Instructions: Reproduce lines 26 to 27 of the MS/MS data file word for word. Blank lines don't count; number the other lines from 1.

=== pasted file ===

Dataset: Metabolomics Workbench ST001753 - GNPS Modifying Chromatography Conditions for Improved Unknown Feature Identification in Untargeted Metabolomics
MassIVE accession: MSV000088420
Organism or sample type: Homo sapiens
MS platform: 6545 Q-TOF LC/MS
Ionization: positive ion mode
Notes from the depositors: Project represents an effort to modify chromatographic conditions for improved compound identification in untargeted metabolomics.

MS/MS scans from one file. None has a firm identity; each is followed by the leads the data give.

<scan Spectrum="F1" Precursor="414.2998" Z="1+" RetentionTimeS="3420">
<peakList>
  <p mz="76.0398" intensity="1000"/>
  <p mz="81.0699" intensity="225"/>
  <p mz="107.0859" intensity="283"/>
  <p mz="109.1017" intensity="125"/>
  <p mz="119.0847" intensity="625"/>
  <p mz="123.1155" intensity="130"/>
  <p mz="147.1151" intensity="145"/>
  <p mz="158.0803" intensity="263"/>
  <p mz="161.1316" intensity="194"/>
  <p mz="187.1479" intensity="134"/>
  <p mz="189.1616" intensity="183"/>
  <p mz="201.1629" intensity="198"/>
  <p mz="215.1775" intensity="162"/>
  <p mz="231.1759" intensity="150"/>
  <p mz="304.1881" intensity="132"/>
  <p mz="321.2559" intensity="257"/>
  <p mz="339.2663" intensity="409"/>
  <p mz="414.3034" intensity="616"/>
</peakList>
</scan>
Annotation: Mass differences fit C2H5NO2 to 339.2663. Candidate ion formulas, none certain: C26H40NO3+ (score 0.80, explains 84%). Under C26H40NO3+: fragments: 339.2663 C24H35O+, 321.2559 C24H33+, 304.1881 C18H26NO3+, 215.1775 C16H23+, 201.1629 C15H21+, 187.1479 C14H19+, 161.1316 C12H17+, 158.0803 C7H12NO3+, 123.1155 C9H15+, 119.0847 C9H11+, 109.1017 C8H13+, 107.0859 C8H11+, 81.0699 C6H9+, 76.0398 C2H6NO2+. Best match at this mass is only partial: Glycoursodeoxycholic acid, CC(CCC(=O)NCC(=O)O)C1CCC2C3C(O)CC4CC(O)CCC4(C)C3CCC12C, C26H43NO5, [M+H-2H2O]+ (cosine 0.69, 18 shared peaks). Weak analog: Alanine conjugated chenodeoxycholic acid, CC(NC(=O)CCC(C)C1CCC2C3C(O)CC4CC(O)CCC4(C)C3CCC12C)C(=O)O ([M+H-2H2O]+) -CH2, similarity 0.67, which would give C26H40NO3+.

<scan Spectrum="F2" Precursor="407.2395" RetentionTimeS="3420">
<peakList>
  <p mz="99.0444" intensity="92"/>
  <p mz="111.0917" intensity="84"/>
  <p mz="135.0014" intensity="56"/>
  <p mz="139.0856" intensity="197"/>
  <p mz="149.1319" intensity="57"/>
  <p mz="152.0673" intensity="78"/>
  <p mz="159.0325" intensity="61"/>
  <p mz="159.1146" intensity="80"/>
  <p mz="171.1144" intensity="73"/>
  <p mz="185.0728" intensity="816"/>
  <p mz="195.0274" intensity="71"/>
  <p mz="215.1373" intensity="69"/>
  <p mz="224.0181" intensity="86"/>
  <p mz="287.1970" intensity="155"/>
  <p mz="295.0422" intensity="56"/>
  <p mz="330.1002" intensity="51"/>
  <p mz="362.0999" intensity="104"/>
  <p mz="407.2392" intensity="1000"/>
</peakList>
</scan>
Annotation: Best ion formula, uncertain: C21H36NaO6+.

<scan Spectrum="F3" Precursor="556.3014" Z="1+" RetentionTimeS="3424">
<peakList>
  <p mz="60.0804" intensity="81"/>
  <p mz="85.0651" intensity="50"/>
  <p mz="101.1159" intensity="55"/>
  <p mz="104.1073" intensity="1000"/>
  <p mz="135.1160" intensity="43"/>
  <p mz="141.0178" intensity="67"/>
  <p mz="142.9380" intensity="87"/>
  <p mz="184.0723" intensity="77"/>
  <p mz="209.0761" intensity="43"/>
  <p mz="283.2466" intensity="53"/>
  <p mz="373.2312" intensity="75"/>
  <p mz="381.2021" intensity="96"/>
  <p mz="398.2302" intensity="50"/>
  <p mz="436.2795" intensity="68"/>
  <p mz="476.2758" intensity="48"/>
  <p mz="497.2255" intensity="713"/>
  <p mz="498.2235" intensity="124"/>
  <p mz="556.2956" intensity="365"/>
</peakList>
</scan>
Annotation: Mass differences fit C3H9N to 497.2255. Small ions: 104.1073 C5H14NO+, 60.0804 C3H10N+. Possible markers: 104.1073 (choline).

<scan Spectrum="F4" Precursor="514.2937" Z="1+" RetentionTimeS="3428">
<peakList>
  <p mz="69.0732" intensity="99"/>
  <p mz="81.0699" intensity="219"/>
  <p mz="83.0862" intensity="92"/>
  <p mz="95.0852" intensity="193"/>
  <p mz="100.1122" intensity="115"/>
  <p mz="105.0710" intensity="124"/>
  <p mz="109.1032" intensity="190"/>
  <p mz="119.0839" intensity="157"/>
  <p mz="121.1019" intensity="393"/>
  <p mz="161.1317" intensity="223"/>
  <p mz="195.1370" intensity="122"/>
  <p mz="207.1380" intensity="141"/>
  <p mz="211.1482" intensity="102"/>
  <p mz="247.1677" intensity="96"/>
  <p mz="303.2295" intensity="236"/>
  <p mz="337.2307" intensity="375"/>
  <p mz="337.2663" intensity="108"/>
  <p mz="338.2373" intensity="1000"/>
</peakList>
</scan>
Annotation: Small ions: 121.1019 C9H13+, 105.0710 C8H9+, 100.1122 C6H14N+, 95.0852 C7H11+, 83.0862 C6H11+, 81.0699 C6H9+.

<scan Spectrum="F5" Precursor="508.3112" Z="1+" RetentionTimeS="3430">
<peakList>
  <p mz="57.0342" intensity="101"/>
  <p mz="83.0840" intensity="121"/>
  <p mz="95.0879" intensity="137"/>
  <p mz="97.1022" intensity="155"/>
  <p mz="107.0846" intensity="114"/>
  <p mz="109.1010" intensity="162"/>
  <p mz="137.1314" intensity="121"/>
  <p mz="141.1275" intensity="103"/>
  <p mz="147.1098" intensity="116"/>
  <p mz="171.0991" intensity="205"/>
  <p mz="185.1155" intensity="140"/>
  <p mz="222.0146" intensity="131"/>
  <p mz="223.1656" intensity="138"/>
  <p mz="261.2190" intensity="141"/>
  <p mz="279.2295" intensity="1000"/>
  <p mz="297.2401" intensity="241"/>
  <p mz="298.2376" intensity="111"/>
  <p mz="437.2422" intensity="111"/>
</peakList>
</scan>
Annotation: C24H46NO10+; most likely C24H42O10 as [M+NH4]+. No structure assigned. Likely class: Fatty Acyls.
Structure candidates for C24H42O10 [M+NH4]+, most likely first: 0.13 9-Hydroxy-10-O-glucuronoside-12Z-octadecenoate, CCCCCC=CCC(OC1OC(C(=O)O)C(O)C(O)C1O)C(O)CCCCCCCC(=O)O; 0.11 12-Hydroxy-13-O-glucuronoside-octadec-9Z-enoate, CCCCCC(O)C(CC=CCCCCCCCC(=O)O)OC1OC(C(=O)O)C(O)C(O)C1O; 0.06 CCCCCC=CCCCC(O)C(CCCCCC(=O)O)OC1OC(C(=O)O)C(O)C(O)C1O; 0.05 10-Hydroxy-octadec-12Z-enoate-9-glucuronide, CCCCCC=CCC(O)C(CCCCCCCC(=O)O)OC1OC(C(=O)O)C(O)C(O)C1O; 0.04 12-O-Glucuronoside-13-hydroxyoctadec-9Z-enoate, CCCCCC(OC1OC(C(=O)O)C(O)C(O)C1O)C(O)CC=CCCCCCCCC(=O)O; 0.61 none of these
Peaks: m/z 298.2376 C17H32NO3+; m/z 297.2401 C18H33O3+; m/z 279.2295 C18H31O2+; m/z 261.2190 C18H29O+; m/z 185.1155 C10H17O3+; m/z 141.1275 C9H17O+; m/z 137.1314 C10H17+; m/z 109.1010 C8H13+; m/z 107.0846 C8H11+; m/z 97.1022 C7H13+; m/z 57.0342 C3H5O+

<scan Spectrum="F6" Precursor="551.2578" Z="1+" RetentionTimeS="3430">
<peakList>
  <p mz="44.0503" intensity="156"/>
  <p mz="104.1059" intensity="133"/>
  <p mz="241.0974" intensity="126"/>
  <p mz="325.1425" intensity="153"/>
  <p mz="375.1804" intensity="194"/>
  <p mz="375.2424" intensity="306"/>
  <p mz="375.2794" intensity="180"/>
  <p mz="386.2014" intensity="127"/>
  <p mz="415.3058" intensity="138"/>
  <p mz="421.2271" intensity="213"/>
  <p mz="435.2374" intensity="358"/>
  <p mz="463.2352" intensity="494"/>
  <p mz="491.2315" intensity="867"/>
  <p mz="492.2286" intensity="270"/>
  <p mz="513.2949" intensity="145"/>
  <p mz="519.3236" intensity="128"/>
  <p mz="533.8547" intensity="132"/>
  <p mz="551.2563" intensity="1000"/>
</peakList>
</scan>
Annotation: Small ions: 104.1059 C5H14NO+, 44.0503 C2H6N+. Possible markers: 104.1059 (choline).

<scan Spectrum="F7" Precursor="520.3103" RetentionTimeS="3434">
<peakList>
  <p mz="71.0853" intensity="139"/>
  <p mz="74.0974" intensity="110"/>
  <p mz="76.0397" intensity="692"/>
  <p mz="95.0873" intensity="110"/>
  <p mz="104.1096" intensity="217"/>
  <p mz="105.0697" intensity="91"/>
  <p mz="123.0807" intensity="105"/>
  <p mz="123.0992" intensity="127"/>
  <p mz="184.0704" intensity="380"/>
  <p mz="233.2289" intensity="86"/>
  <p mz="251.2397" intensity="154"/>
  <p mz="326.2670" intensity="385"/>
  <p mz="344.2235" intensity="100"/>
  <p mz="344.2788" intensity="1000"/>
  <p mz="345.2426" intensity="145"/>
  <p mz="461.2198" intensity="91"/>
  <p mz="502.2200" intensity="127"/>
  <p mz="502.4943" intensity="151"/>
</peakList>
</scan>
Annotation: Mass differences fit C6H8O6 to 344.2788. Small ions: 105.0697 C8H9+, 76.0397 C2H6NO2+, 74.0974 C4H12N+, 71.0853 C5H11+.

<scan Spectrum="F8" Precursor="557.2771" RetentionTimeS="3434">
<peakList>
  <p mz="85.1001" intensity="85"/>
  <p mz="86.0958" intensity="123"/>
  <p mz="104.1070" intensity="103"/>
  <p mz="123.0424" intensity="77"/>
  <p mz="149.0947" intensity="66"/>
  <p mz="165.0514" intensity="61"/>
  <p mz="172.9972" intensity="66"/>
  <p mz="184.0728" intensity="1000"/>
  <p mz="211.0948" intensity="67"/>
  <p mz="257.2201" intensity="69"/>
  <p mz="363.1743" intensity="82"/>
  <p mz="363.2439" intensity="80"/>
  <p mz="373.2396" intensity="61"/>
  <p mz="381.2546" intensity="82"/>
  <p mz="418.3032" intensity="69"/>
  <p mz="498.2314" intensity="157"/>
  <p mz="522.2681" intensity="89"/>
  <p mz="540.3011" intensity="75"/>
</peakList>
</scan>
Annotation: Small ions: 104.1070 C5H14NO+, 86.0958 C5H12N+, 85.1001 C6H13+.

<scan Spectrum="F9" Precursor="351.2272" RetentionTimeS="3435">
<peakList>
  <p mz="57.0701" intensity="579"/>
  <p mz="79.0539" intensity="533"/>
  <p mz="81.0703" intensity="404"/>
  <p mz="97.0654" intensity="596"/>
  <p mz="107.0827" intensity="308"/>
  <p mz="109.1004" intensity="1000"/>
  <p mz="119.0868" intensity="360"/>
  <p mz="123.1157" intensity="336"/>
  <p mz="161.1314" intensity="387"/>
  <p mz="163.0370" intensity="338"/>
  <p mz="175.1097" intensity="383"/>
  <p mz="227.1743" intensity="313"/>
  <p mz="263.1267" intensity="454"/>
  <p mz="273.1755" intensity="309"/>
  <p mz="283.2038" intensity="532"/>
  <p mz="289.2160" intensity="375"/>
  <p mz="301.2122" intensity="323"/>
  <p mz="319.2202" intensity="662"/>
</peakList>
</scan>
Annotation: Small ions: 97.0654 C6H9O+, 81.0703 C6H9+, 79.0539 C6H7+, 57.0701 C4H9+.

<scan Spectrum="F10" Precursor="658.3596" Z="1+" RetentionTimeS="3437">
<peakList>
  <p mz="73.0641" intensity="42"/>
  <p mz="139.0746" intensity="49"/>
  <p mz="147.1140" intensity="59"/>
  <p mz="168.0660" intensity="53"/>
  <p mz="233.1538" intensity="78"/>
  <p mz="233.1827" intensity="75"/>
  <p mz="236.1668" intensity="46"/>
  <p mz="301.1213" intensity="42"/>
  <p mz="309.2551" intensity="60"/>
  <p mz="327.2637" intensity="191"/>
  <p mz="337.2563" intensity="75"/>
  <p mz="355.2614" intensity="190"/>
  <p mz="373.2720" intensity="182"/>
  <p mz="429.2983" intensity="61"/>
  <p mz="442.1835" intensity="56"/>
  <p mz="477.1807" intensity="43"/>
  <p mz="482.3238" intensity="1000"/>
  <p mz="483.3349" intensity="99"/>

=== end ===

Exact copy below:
  <p mz="339.2663" intensity="409"/>
  <p mz="414.3034" intensity="616"/>